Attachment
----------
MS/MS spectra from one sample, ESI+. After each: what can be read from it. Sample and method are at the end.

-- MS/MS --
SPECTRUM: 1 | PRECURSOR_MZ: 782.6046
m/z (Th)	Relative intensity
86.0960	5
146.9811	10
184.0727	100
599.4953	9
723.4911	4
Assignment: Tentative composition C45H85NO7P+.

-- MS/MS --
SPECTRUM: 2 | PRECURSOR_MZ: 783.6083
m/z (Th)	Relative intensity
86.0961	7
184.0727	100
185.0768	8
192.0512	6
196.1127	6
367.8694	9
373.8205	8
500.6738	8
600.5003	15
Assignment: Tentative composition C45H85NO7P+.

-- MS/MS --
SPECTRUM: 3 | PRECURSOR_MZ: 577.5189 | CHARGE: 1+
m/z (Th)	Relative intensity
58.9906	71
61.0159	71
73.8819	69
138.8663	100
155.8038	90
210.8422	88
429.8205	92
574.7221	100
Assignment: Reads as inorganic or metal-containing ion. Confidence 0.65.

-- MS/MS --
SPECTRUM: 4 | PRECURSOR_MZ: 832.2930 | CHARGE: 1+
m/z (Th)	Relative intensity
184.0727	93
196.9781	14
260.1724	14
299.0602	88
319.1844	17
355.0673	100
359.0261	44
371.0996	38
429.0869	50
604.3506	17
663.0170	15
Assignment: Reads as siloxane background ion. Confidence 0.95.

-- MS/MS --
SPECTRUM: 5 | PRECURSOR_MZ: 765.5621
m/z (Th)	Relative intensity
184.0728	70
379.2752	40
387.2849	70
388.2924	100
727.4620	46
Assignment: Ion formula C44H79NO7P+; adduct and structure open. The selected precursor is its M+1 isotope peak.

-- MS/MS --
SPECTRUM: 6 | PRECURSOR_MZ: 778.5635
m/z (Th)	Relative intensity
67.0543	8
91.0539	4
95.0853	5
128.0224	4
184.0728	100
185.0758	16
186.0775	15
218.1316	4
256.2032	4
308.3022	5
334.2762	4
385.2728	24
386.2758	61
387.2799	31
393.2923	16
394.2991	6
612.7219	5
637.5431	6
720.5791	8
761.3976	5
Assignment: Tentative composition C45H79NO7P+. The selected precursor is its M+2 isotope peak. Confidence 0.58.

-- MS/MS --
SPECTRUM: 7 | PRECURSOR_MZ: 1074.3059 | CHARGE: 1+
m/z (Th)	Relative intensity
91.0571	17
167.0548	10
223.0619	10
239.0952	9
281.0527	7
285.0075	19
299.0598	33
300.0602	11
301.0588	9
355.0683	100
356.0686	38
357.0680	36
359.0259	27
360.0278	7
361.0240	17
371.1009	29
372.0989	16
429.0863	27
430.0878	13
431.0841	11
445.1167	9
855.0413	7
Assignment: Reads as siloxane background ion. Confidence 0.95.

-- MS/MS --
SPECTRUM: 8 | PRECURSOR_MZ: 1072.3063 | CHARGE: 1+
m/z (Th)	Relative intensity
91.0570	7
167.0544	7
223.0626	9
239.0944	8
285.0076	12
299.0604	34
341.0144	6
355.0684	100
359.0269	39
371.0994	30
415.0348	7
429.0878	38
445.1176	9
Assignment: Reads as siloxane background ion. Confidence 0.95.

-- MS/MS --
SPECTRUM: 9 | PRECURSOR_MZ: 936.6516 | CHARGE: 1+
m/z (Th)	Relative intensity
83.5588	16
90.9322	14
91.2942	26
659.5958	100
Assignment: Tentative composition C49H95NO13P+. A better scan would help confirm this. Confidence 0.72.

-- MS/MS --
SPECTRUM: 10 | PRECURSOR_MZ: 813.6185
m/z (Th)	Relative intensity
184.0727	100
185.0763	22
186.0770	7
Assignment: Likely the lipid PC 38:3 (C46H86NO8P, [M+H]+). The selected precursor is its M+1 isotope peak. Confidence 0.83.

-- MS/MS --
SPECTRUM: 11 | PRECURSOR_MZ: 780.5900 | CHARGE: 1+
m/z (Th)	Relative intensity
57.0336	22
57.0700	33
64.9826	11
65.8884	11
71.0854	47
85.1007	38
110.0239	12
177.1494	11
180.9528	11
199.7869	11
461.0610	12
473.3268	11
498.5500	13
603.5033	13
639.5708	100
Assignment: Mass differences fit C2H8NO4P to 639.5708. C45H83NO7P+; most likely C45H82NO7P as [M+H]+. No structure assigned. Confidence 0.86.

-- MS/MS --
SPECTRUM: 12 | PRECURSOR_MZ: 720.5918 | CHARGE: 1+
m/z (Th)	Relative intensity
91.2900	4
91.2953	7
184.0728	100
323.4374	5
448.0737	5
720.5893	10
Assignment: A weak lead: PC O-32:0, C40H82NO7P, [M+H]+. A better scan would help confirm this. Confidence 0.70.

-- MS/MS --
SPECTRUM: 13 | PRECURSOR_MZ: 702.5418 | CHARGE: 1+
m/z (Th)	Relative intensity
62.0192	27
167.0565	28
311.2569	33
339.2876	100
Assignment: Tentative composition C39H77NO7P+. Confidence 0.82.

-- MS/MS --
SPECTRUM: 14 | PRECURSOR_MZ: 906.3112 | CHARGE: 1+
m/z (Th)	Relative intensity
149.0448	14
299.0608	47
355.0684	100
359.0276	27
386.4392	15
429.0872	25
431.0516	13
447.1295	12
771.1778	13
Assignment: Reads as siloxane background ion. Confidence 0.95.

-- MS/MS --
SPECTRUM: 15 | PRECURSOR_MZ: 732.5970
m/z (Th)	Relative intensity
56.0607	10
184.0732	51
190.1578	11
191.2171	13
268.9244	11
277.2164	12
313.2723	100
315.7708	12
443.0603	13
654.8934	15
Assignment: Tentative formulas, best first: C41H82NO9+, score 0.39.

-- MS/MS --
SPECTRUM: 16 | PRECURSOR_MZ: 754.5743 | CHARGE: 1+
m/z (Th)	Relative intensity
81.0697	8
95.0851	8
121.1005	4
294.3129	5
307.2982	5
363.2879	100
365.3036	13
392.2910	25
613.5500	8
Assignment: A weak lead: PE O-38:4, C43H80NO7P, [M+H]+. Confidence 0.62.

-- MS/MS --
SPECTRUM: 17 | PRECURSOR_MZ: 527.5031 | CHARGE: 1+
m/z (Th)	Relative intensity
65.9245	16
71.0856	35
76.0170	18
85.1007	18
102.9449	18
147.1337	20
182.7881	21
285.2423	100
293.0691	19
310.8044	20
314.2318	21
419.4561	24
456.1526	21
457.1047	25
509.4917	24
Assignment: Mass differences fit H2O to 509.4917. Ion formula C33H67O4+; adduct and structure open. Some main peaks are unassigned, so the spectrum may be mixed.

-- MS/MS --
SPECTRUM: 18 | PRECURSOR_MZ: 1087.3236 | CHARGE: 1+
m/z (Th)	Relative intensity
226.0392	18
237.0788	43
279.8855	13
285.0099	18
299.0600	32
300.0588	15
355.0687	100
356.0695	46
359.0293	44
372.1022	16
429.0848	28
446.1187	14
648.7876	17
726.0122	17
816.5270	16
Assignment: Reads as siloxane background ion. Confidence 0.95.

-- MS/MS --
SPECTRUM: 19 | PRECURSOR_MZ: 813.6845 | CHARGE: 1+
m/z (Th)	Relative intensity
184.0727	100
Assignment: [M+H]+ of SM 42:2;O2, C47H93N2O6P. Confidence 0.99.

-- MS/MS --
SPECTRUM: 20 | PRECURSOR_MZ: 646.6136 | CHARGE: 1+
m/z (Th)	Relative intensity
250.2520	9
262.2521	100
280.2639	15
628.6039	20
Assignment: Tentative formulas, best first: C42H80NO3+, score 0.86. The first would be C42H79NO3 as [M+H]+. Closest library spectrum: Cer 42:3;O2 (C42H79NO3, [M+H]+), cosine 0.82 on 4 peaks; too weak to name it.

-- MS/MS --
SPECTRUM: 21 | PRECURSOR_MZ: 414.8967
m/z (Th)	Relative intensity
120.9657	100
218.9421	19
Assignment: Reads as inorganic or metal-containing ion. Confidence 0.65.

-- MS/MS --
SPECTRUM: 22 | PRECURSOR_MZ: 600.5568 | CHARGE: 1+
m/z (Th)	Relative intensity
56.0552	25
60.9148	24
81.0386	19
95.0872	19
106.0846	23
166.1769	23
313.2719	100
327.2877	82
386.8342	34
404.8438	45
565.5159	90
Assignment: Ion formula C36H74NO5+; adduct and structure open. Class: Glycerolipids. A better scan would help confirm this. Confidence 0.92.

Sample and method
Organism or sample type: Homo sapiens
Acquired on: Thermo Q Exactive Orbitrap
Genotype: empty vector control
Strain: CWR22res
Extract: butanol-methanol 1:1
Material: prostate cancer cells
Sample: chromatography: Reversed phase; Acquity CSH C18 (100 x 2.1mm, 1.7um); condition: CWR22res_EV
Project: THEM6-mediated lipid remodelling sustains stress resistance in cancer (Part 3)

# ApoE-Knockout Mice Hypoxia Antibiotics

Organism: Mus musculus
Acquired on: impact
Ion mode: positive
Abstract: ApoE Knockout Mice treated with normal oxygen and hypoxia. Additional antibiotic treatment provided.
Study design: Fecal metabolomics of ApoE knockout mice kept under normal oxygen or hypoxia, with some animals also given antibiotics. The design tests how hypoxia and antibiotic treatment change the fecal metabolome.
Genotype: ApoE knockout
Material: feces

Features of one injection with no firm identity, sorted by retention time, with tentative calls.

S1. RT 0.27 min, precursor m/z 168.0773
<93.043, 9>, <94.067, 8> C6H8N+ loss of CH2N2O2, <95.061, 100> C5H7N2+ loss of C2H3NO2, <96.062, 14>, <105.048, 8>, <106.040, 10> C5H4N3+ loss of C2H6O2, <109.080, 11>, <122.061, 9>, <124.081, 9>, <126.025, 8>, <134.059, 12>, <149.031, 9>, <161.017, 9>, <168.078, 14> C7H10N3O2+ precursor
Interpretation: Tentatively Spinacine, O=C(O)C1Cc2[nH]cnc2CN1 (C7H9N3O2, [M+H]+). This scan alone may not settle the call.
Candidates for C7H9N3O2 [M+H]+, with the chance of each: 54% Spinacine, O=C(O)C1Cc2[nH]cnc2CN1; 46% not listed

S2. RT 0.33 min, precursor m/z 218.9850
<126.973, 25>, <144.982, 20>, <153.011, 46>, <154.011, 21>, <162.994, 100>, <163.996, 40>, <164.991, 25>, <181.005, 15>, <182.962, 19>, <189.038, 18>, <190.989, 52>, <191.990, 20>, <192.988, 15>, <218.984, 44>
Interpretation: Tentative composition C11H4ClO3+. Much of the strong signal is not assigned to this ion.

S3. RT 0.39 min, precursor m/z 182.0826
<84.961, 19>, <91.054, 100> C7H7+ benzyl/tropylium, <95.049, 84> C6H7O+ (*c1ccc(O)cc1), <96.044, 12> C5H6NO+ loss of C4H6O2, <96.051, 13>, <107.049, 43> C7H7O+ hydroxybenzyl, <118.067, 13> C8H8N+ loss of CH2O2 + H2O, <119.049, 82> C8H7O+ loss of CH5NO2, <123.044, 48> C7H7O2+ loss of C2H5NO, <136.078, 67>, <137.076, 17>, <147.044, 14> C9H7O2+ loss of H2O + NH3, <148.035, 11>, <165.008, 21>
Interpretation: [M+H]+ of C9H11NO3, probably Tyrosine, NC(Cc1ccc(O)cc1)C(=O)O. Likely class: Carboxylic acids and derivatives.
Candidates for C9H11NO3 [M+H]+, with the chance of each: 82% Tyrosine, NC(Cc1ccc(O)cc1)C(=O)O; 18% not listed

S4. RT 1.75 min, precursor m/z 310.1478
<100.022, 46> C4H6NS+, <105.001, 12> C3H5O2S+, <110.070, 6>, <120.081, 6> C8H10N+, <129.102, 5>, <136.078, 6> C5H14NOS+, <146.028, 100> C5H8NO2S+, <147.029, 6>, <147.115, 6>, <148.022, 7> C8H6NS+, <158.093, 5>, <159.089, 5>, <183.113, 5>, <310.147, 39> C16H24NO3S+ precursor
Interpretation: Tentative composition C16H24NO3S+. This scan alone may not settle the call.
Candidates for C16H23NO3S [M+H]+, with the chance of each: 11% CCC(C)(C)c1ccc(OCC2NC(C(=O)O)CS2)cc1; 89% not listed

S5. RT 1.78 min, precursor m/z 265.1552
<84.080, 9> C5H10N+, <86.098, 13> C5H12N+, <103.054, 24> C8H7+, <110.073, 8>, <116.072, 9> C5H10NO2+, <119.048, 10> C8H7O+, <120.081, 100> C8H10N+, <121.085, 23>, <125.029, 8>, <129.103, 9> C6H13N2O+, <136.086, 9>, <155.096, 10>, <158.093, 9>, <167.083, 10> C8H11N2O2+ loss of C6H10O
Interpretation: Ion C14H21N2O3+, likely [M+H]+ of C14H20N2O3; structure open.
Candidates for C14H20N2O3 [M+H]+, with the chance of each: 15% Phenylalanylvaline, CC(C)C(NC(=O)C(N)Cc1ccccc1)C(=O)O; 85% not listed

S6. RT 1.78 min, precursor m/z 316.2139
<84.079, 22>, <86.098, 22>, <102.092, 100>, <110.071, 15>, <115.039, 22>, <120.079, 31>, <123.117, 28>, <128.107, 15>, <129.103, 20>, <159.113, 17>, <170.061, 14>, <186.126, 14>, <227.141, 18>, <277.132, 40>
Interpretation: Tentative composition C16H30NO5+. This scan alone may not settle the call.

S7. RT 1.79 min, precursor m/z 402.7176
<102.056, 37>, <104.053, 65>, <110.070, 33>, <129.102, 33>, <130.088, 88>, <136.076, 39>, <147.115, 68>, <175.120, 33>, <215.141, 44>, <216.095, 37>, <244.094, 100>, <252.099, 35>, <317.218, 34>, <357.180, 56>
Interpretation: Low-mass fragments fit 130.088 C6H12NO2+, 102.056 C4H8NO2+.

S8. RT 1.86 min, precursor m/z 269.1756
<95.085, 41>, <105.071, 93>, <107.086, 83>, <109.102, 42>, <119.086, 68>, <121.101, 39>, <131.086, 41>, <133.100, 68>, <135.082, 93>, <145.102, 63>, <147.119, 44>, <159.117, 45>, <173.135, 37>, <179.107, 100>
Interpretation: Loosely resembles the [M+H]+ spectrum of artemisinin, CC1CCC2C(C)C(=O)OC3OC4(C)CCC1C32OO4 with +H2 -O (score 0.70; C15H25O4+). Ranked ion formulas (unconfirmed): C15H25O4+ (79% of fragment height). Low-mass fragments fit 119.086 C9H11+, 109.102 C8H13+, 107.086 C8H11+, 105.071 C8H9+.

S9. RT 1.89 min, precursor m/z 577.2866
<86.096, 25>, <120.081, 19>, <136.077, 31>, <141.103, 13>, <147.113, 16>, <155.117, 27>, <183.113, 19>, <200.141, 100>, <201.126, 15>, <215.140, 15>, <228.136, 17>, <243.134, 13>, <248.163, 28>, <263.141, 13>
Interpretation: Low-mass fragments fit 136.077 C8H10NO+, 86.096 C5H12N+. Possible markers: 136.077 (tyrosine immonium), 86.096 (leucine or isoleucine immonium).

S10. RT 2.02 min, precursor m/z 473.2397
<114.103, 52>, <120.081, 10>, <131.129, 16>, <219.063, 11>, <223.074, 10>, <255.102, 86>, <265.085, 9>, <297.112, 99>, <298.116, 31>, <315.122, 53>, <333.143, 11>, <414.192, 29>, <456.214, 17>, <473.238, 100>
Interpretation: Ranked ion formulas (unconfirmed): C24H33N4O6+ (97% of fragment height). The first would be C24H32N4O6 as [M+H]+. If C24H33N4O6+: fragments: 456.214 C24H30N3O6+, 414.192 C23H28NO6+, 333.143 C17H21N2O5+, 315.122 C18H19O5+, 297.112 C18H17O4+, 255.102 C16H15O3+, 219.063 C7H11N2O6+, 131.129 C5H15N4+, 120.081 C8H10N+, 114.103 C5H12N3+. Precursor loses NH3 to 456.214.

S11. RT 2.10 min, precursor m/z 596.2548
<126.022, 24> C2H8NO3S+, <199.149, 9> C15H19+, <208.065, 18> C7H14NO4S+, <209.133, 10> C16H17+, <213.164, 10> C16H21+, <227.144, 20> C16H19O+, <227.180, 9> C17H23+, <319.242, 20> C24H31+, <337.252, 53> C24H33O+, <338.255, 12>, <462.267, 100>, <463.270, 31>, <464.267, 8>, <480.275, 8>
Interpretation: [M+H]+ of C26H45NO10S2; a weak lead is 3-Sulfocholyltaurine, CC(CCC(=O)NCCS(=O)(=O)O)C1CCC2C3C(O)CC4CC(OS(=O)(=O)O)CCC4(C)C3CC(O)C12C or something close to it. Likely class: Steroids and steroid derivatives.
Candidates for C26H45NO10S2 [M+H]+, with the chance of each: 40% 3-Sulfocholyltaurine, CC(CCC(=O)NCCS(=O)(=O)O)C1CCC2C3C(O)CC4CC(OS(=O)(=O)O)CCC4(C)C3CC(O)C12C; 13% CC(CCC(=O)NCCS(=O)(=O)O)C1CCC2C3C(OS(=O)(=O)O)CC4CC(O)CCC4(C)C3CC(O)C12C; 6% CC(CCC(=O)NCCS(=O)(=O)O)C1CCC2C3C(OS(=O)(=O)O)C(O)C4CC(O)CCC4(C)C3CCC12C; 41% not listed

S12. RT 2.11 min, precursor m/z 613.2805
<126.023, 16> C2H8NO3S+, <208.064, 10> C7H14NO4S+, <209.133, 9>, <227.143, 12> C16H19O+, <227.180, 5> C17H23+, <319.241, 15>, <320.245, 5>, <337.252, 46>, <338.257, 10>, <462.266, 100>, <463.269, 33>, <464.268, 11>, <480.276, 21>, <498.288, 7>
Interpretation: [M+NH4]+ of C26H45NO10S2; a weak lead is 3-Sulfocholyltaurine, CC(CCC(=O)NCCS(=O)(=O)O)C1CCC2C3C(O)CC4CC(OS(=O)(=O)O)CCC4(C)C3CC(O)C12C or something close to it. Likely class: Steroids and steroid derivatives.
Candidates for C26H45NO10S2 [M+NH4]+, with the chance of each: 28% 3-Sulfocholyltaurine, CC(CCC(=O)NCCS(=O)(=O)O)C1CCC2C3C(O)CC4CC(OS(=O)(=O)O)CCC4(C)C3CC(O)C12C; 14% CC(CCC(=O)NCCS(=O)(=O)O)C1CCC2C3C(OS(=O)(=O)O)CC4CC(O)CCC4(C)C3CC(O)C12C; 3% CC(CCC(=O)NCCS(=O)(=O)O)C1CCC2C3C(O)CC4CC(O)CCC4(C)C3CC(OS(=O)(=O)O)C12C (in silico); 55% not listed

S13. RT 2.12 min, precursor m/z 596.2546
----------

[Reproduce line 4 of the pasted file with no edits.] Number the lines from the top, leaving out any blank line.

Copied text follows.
m/z (Th)	Relative intensity